When Germany’s Federal Minister of Economy and Technology, H.E. Karl- Theodor Freiherr zu Guttenberg, travelled to the United Arab Emirates on May 9th 2009, he was accompanied by officials and a top level delegation of German companies from engineering, machinery and equipment construction, waste management, industrial gases, chemicals and petrochemicals, banking and other sectors.
The main purpose of the minister’s visit was the official inauguration of the German-Emirati Joint Council for Industry & Trade (AHK). The following day on May 10th 2009, the minister chaired a two hour round table discussion on cross border investments between the UAE and Germany. The discussion was designed to share experiences and opinions between the German delegation and its counterparts from the UAE. The recent acquisition of MAN Ferrostahl by IPIC and the investment of Abaar in Daimler were presented by the respective spokesmen of IPIC and Abaar. The participants discussed further sectors of cross border investments, the possibility for further cross border transactions even into smaller, mid-cap companies, as well as the possibility for a more active knowledge transfer from Germany to the UAE. The discussion was followed by a luncheon with ample opportunity to network.
FCF supported the AHK by inviting UAE top ranking companies from different sectors such as precast building elements, recycling and waste management, shipping, IT and private equity. FCF facilitated a first time meeting between a German specialist in waste management and a large UAE company establishing a waste management service for the UAE. Both companies identified fields of mutual interest and started working out ways of cooperation.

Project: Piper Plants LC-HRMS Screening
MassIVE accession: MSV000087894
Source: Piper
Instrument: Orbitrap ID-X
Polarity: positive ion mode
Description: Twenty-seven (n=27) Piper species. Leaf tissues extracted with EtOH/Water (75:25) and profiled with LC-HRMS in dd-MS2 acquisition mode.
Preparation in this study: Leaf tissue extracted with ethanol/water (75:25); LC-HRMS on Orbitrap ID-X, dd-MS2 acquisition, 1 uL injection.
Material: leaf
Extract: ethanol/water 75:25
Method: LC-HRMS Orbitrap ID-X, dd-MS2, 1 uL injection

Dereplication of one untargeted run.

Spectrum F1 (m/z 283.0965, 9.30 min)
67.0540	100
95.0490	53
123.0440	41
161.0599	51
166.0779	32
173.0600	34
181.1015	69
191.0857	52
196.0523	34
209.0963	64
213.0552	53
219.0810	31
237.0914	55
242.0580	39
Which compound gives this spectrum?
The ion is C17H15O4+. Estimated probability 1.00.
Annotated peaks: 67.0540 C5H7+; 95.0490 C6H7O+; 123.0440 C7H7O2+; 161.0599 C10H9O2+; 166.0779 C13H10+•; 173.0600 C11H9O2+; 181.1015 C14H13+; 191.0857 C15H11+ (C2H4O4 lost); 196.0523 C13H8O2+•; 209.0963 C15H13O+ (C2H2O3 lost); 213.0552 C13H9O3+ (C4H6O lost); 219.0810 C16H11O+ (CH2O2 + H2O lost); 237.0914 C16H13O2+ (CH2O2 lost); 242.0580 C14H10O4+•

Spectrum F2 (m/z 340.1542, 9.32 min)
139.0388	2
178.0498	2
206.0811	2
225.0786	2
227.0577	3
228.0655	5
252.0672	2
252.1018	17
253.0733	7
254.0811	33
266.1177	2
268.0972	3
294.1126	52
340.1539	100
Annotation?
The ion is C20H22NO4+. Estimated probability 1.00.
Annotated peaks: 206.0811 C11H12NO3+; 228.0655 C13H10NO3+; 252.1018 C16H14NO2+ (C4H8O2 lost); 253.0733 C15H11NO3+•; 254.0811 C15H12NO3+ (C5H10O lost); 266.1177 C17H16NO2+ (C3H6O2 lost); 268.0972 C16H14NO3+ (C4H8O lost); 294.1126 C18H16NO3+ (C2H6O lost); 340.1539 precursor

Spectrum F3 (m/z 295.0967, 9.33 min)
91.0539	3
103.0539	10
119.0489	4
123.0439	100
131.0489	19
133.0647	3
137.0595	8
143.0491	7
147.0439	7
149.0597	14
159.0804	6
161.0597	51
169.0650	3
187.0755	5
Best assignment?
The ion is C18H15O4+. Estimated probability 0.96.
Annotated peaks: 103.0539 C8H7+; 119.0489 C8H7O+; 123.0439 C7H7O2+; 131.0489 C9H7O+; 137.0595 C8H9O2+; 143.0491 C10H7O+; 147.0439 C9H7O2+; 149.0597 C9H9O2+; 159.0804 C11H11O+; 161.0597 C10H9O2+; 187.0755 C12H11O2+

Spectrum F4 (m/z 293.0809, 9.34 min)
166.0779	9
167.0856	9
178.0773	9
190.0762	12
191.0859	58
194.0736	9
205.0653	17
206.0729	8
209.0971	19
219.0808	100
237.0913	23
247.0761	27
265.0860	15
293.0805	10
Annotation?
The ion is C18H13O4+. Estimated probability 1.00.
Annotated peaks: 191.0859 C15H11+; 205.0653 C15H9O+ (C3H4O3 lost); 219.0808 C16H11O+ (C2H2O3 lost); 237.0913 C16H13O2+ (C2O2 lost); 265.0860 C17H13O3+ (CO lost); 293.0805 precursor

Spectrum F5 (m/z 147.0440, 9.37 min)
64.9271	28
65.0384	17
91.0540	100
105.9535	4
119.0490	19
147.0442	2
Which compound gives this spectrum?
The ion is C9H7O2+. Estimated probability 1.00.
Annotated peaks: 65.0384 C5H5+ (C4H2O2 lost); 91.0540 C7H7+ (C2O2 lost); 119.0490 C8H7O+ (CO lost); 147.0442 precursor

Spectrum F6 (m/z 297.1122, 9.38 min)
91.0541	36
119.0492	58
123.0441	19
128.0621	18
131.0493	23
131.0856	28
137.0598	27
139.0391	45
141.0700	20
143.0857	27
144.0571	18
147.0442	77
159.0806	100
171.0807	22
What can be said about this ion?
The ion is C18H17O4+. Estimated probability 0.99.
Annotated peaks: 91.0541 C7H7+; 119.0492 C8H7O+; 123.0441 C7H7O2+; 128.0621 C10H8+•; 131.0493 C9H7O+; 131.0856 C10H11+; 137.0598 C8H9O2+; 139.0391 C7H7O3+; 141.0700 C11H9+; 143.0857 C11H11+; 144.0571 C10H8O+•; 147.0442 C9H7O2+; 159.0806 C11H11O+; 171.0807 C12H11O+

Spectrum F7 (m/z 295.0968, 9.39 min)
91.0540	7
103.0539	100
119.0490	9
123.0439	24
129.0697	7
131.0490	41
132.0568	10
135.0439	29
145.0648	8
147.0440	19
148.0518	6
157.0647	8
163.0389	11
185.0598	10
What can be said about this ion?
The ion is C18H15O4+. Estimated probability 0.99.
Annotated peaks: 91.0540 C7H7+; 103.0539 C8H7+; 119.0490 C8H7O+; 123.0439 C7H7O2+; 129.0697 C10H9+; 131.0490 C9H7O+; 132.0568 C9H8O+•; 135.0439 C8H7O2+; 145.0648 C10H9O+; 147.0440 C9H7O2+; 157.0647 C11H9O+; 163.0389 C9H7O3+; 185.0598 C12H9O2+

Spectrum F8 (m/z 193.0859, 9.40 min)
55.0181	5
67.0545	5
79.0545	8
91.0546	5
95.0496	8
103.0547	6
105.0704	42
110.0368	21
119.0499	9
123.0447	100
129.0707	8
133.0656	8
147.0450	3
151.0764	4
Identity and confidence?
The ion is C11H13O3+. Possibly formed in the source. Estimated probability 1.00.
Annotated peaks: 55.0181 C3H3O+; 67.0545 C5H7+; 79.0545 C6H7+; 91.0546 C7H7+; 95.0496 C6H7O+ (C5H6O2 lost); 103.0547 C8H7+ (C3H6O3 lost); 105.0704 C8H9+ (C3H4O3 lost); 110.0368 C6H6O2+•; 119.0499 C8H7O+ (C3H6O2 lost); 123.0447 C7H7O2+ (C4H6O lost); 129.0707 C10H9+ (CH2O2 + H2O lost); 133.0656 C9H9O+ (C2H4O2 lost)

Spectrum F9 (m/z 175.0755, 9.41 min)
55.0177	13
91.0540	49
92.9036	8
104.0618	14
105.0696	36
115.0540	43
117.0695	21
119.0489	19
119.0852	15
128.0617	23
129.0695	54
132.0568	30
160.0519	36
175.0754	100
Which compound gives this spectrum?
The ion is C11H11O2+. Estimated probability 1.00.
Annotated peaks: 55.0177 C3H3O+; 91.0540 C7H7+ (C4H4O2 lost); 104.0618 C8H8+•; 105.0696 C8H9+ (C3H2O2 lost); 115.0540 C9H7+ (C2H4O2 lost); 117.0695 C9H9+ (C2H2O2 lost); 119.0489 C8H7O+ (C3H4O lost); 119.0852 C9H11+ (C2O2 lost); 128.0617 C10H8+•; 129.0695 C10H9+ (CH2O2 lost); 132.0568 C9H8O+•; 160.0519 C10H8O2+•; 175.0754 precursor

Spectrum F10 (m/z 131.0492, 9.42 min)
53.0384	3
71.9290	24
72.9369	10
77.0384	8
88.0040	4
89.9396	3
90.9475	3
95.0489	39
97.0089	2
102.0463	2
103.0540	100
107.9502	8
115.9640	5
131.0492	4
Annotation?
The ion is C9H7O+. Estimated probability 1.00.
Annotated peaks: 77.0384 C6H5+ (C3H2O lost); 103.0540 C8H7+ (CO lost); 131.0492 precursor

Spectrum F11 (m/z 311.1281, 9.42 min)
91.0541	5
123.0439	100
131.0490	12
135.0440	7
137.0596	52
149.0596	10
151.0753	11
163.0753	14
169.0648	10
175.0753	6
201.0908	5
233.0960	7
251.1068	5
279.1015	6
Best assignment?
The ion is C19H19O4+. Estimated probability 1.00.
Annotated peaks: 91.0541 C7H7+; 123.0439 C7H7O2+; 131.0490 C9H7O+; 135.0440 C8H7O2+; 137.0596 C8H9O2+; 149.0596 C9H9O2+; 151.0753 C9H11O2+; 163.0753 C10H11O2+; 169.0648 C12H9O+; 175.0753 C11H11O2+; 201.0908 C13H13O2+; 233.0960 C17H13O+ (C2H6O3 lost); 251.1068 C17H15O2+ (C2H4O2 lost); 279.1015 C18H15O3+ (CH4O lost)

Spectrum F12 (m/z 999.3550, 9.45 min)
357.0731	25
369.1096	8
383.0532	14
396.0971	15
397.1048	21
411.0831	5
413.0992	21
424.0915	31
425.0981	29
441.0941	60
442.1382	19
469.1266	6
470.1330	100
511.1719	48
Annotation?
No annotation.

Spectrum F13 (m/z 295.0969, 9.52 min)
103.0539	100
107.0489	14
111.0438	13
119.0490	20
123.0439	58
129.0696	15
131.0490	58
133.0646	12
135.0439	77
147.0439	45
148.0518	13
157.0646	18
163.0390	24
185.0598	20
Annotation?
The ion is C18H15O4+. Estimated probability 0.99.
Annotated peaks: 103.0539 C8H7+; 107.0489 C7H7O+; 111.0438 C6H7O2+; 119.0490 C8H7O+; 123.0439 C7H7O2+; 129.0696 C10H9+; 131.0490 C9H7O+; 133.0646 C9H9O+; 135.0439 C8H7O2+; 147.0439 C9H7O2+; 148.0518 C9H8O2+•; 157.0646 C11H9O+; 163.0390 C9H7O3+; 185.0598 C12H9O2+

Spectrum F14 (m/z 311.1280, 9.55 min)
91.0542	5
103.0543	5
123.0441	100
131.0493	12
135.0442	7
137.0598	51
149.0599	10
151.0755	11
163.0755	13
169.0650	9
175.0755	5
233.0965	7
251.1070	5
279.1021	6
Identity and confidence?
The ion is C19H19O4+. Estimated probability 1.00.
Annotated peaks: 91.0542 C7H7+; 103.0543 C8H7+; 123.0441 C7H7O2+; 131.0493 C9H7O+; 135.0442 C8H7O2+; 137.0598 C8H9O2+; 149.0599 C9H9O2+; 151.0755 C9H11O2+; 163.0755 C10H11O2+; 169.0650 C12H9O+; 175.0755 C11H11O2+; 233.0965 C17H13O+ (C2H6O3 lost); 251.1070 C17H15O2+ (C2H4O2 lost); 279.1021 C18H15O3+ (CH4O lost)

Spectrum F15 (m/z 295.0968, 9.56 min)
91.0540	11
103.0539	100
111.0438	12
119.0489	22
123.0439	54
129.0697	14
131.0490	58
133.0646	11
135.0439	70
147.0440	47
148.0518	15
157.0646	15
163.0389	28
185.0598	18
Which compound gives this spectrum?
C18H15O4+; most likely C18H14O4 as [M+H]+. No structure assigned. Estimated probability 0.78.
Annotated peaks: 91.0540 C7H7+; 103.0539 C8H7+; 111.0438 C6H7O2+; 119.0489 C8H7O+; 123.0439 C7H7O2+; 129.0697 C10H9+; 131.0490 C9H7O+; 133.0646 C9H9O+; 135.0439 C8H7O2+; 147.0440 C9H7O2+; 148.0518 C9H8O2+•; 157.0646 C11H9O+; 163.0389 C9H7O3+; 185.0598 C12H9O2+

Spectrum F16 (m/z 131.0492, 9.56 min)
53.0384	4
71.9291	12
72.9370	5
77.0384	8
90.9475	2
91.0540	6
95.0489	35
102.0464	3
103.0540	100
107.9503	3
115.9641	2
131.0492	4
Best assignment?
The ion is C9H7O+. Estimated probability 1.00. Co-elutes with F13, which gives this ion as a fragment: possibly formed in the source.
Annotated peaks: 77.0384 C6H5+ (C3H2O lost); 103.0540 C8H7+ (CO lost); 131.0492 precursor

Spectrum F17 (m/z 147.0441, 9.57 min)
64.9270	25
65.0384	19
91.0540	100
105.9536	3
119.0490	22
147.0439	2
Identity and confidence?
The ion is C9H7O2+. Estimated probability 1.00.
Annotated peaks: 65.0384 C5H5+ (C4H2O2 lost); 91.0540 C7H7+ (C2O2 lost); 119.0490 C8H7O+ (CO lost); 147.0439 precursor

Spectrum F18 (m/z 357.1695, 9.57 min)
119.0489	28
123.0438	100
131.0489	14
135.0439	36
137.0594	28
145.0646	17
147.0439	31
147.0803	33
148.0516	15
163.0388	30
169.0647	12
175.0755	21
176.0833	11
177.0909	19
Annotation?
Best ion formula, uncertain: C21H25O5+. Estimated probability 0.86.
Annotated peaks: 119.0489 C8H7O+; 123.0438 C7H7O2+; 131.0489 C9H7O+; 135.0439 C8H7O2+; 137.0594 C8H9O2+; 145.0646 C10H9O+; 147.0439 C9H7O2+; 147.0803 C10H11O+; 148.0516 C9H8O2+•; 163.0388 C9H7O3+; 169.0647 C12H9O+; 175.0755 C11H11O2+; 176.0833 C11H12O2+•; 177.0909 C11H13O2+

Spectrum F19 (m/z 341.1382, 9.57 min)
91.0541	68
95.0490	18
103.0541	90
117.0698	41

Several key takeaways emerged from the two day Geman-Arab event: Politicians have undoubtedly a very important role as door-openers, especially in countries where business and politics are as tightly interlinked as in all GCC countries. In the GCC the majority of politicians are also stakeholders in family conglomerates, hence good political ties may very well trigger interest on the business level.
However, these potential interests need to be continuously developed in a skillfull manner for them to eventually materialize. German companies who initially benefit from high level door openers during those political visits are well advised to prepare themselves for detailed discussions with their counterparts, gaining an understanding of their business partners and developing concrete and serious proposals for joint business opportunities.